I found another this morning that is worth sharing. The writer seems to be answering questions from a 'mailbag' of sorts and addresses two in this article linked here.
The first question is about the building market, a fine read but nothing new.
The next question addresses Realtor fees. I'm going to break the question and the answer down in the following...
Question: I understand that the standard commission the seller pays a Realtor has been around 6%. We would like to sell our house but with the market downturn, we lost equity we had built up in our home, which makes the sale prohibitive if we are to pay 6%. Our home is worth $220,000 and that is what we owe. Do you see the 6% figure change with the market conditions? --Tatjana, Minneapolis.
It just so happens that my wife and I are closing on a home purchase in Minnesota and I've come to understand that the seller paid more for the home than he is selling it to us for. There are no Realtor fees being paid to anyone (not even a referral fee for me) for this transaction.
Sellers all over the country are in this predicament, not all sellers mind you... mostly sellers that have bought within the last few years. We've all heard by now that many sellers that are upside-down are simply walking away letting the financing institution that loaned them the purchase money to deal with it.
It won't be uncommon for sellers to have to bring money to the closing table themselves to close a transaction for property... with Realtor representation or without... during this current market for certain circumstances.
The seller above assumes that she can get the dollar amount she shared. She is saying selling at that number leaves her in a break even situation without hiring a Realtor. So I say, don't hire a Realtor.
Here is the author of the article's response...
Answer: First of all, there is no such thing as a "standard" commission. Sales commissions are negotiable, and everyone is free to charge whatever they want.
Bingo!! The answer goes on but this first couple of sentences seem to be mythical to many folks thinking of hiring a sales representative to market and successfully transact a property transfer.
That said, the truth is that most brokers charge the same rate, and most won't bargain. It's either take it or leave it. Most won't cut their rate, either, unless the property is so pristine that it will sell itself with little or no effort on the agent's part or the seller agrees to show the property himself whenever a possible buyer shows up at his front door.
Yeppers... most brokerages won't bargain. No need to... in my experience... most consumers don't negotiate. However, both sides have fault in this. On my side, we have to do a better job at explaining and justifying our fees... and on the consumer side, they have to do a better job at simply asking for explanations and justifications of fees they are about to agree to.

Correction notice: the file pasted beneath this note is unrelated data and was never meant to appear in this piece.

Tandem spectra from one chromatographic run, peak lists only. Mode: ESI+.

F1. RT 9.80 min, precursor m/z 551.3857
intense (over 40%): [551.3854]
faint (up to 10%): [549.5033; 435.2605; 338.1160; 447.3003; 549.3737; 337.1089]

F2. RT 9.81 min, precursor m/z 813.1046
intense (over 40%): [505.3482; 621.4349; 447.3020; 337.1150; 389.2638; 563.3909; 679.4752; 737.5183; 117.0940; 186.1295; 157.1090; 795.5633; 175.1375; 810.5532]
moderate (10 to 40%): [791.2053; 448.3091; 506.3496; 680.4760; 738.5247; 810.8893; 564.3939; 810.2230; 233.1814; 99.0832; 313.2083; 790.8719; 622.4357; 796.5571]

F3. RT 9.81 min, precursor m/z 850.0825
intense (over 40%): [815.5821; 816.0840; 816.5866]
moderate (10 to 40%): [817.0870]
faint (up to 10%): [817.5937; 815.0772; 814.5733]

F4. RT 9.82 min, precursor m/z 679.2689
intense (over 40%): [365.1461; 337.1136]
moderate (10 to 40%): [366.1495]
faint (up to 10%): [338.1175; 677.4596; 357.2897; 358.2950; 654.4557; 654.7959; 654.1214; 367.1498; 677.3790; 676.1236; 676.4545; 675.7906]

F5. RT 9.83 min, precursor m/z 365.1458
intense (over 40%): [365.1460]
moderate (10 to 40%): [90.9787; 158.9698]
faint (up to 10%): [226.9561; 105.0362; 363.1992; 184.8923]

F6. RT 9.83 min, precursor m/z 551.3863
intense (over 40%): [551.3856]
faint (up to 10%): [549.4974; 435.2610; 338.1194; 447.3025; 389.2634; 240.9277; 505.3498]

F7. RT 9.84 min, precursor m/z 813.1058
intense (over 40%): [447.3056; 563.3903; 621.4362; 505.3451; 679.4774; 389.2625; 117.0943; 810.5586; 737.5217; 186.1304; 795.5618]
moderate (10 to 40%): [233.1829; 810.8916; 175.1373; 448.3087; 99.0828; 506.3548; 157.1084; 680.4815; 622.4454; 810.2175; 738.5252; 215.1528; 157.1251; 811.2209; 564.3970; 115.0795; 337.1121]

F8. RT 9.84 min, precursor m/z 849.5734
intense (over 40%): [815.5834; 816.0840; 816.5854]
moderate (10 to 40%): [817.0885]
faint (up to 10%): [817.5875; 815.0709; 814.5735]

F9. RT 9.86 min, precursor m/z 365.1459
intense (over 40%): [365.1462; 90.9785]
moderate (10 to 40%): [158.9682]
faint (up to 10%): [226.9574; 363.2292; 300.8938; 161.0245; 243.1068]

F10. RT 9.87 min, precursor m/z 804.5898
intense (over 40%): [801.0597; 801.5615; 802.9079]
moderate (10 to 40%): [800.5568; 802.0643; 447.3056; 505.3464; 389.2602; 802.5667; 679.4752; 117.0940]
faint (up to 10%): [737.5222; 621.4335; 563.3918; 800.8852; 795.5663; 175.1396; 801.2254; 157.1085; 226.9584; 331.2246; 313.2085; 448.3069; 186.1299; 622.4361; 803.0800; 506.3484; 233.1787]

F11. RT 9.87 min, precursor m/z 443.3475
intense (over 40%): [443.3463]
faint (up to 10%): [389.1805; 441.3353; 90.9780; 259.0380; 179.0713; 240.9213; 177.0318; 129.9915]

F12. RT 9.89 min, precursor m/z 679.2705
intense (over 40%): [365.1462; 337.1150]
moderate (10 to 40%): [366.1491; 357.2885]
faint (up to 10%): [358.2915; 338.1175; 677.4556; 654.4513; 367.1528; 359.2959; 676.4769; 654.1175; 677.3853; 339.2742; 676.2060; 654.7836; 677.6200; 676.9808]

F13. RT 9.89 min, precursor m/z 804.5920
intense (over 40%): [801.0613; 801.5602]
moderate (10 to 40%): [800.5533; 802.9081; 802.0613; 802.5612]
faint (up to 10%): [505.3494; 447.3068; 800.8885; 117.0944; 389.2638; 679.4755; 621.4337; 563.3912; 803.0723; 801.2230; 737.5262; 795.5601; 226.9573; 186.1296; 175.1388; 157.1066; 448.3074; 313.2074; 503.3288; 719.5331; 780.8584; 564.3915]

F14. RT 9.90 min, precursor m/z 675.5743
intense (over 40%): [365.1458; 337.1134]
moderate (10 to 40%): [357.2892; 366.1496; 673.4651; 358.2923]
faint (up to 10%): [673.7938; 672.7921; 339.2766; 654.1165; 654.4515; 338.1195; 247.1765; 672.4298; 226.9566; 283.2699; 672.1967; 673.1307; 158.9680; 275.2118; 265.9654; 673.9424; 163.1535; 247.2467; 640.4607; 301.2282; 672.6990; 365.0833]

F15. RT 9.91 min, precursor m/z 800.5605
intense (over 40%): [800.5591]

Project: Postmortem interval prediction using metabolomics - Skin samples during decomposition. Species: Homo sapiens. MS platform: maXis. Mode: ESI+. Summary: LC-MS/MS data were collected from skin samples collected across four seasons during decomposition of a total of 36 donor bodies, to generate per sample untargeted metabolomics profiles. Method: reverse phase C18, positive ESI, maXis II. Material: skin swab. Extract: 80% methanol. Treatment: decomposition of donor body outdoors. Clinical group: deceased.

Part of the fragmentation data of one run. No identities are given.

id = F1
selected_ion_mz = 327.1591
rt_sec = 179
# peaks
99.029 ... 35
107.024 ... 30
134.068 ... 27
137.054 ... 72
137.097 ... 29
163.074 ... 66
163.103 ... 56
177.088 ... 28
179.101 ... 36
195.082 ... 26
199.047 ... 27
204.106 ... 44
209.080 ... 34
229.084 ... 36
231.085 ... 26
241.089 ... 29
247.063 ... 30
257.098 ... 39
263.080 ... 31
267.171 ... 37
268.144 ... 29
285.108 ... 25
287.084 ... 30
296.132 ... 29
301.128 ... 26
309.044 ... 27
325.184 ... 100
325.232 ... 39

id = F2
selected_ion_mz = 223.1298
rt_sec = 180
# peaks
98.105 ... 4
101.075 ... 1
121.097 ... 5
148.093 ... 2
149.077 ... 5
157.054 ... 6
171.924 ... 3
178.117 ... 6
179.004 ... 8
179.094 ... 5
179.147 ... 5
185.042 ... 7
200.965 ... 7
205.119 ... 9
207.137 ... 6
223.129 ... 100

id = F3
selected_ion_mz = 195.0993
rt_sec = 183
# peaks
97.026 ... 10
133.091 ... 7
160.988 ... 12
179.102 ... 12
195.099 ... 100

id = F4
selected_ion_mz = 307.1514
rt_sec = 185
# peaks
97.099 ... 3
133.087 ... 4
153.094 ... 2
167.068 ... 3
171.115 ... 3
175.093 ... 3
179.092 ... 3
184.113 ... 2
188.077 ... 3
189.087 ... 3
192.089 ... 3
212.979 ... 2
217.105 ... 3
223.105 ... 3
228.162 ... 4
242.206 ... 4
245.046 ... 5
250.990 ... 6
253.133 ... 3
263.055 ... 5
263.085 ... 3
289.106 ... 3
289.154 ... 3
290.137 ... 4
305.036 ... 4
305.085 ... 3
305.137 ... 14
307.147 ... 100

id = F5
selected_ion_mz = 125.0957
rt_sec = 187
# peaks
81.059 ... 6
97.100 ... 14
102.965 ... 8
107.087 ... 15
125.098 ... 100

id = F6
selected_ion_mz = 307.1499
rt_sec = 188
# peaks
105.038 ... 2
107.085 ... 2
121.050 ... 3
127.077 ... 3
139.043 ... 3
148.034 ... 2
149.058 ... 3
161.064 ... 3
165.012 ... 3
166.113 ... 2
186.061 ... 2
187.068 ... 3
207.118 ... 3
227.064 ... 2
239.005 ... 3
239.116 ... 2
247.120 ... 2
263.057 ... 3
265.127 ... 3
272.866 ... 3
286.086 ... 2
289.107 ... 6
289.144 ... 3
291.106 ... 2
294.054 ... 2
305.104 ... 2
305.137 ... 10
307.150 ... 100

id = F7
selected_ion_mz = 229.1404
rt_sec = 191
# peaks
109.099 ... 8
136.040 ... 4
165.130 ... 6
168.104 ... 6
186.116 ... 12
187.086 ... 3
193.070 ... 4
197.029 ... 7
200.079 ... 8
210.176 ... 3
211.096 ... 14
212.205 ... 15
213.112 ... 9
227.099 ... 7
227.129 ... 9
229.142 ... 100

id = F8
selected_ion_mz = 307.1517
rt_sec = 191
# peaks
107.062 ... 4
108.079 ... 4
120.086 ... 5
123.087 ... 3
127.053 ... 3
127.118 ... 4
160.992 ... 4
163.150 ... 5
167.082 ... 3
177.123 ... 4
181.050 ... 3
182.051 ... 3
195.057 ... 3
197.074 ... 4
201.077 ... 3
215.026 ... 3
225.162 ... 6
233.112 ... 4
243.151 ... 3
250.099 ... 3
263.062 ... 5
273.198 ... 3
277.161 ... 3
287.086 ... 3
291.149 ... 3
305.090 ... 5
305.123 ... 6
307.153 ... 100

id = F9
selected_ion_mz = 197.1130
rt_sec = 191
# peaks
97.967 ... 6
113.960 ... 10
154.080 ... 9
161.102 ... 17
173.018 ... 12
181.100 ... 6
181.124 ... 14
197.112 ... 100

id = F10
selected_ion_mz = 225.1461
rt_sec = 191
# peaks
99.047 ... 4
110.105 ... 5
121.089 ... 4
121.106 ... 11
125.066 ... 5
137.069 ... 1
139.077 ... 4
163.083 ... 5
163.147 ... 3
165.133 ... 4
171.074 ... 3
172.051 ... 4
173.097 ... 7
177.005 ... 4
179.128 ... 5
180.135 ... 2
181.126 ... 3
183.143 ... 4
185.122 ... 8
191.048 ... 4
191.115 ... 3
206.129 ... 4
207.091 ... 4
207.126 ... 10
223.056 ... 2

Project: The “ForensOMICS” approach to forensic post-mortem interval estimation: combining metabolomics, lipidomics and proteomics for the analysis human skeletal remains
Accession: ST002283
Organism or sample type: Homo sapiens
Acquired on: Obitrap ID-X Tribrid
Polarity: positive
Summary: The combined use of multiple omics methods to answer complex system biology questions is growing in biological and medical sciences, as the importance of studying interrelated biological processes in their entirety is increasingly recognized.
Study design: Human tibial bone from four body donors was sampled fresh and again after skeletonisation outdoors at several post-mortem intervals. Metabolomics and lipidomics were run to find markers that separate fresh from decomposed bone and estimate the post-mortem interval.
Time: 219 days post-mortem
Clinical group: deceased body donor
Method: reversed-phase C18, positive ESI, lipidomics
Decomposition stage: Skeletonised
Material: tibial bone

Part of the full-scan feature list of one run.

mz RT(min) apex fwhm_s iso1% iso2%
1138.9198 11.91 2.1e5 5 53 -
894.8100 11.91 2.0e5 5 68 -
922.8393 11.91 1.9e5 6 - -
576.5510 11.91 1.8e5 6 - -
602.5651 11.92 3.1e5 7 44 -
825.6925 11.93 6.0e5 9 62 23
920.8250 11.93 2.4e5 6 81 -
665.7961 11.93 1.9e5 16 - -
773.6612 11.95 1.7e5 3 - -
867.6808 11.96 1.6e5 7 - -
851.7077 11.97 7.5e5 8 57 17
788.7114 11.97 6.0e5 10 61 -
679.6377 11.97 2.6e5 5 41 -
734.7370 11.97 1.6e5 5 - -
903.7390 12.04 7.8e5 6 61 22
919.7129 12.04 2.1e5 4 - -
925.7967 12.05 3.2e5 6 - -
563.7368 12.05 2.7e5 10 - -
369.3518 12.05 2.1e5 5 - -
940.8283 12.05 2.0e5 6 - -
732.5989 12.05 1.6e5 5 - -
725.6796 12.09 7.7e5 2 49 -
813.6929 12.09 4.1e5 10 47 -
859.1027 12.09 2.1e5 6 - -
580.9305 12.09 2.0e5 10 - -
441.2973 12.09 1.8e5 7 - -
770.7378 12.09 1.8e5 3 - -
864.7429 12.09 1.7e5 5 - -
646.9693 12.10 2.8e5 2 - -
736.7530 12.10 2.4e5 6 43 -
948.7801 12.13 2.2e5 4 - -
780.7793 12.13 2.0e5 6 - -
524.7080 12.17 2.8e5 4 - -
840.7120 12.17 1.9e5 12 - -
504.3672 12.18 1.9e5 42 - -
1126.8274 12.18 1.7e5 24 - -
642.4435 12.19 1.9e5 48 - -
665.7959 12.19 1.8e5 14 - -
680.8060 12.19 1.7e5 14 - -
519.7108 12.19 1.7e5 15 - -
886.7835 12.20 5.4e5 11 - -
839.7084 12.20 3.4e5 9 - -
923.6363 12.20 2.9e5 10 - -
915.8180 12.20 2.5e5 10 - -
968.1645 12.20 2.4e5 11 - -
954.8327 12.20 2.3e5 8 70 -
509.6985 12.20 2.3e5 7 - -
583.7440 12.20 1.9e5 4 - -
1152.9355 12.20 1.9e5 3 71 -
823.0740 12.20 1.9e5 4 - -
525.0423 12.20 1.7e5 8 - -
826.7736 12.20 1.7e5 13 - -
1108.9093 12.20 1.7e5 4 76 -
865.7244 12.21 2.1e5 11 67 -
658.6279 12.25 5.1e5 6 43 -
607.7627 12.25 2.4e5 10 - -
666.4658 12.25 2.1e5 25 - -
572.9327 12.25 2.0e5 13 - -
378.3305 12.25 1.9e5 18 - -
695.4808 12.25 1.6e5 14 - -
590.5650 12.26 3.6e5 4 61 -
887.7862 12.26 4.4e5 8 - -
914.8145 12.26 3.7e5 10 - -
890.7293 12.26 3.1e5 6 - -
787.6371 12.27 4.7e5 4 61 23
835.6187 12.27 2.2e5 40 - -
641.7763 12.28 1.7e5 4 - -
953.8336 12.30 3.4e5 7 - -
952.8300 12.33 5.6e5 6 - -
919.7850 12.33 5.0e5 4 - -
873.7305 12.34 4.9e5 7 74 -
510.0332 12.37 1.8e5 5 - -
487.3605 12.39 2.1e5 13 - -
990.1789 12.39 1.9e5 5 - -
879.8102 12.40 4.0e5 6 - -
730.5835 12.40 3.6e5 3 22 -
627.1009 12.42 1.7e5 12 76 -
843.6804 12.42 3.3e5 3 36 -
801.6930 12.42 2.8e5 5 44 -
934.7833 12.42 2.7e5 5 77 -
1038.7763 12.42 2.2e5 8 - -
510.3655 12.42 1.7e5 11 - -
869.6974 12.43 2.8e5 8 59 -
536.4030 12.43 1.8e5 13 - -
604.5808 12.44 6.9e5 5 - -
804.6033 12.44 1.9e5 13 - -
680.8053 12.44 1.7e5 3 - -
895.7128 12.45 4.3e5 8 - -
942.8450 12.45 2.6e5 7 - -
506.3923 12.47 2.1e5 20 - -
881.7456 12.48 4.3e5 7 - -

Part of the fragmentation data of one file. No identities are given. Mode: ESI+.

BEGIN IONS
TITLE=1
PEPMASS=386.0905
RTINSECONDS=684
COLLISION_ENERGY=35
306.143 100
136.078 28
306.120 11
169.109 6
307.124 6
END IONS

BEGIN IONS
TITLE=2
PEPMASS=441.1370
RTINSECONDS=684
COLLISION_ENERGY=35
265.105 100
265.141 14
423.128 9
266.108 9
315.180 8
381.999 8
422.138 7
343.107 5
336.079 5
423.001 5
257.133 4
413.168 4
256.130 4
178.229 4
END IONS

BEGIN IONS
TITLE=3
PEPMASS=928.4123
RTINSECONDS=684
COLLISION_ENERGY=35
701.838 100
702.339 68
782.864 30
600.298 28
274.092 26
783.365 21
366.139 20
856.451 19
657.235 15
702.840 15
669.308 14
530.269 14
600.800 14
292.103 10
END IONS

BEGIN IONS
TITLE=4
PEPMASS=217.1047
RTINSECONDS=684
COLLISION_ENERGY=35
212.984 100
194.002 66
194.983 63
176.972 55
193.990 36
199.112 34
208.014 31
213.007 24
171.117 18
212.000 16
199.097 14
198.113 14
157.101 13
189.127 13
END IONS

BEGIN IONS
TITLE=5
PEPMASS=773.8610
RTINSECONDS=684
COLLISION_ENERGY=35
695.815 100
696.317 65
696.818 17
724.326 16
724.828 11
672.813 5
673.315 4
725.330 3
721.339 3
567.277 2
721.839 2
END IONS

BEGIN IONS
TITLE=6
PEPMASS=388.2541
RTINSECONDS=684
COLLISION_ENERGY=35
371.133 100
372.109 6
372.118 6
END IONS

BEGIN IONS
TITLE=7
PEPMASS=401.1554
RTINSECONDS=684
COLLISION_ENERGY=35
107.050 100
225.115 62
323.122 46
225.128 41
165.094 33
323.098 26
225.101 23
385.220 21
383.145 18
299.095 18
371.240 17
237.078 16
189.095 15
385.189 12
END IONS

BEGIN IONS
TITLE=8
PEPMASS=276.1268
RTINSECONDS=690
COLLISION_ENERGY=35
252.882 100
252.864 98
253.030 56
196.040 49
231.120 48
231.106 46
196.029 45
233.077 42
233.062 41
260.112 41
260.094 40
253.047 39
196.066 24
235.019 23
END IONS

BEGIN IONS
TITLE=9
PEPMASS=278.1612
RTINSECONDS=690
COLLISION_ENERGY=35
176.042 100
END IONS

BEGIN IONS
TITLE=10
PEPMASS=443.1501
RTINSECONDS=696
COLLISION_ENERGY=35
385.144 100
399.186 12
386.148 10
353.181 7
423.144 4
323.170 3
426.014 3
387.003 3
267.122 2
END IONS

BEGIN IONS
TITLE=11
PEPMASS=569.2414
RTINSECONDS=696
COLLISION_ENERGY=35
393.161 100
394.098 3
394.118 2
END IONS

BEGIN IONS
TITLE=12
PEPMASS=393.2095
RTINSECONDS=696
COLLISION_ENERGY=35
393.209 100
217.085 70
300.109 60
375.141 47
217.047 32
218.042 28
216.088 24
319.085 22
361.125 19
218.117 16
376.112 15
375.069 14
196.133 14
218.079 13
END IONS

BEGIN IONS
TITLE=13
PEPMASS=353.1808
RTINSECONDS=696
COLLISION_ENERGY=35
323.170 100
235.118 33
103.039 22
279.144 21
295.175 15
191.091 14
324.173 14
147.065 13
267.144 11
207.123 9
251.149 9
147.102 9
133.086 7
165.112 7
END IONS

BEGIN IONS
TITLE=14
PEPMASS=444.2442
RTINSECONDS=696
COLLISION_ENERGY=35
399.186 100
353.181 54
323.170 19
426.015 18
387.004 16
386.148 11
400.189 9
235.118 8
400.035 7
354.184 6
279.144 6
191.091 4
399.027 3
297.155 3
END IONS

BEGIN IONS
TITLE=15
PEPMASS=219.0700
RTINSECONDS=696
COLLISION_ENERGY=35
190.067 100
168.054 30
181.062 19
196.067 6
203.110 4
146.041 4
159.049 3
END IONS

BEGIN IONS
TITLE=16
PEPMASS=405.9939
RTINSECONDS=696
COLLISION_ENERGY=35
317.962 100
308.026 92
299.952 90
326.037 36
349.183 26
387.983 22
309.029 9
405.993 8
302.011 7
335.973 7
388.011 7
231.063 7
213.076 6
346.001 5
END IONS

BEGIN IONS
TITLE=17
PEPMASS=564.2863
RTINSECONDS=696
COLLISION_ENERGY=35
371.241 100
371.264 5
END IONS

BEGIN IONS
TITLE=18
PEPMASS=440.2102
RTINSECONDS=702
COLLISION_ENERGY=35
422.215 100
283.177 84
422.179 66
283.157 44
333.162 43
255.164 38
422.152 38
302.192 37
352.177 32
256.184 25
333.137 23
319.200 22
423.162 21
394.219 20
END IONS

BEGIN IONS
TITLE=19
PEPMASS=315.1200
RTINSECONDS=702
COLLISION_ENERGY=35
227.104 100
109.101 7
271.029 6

Of course consumers could pick up the yellow pages and call three or four brokerages and find out that each one charges a 6% listing fee with no offers to bargain. The consumer is going to be faced with a certain perception that leads to a reality... that really isn't all that certain.
The first question that should be asked of a broker is... "are your fees negotiable??" If the answer is no... hang up and move down the list until you hear the "yes" answer.
But -- and it's a big and important but -- there are plenty of brokers whose business model is different from their colleagues. Some charge a point below their competitors to set themselves apart. And then there are discount brokers whose fee is based upon the services you desire - the rate might be different if you do your own advertising, for example, or if you hold your own open house. And there are flat-fee brokers who charge a minimum amount to simply put your house into the all-important multiple listing service.
While I am not a broker myself, I am part of this new progressive group of professionals that does have a different business model. If you are a consumer... you can find pro's like me. The above is just a few examples out of probably thousands of different possibilities.
Realize, however, that you won't get full service with these companies. In other words, you get what you pay for.
Oh, that's nice and all -- but I disagree on the premise. First of all, someone define 'full service' for every consumer. You won't be able to... each and every transaction that I've been involved in since becoming a Realtor has been different. One size does not fit all. Yet all of the transactions I've been a party to... transacted basically under the same manner.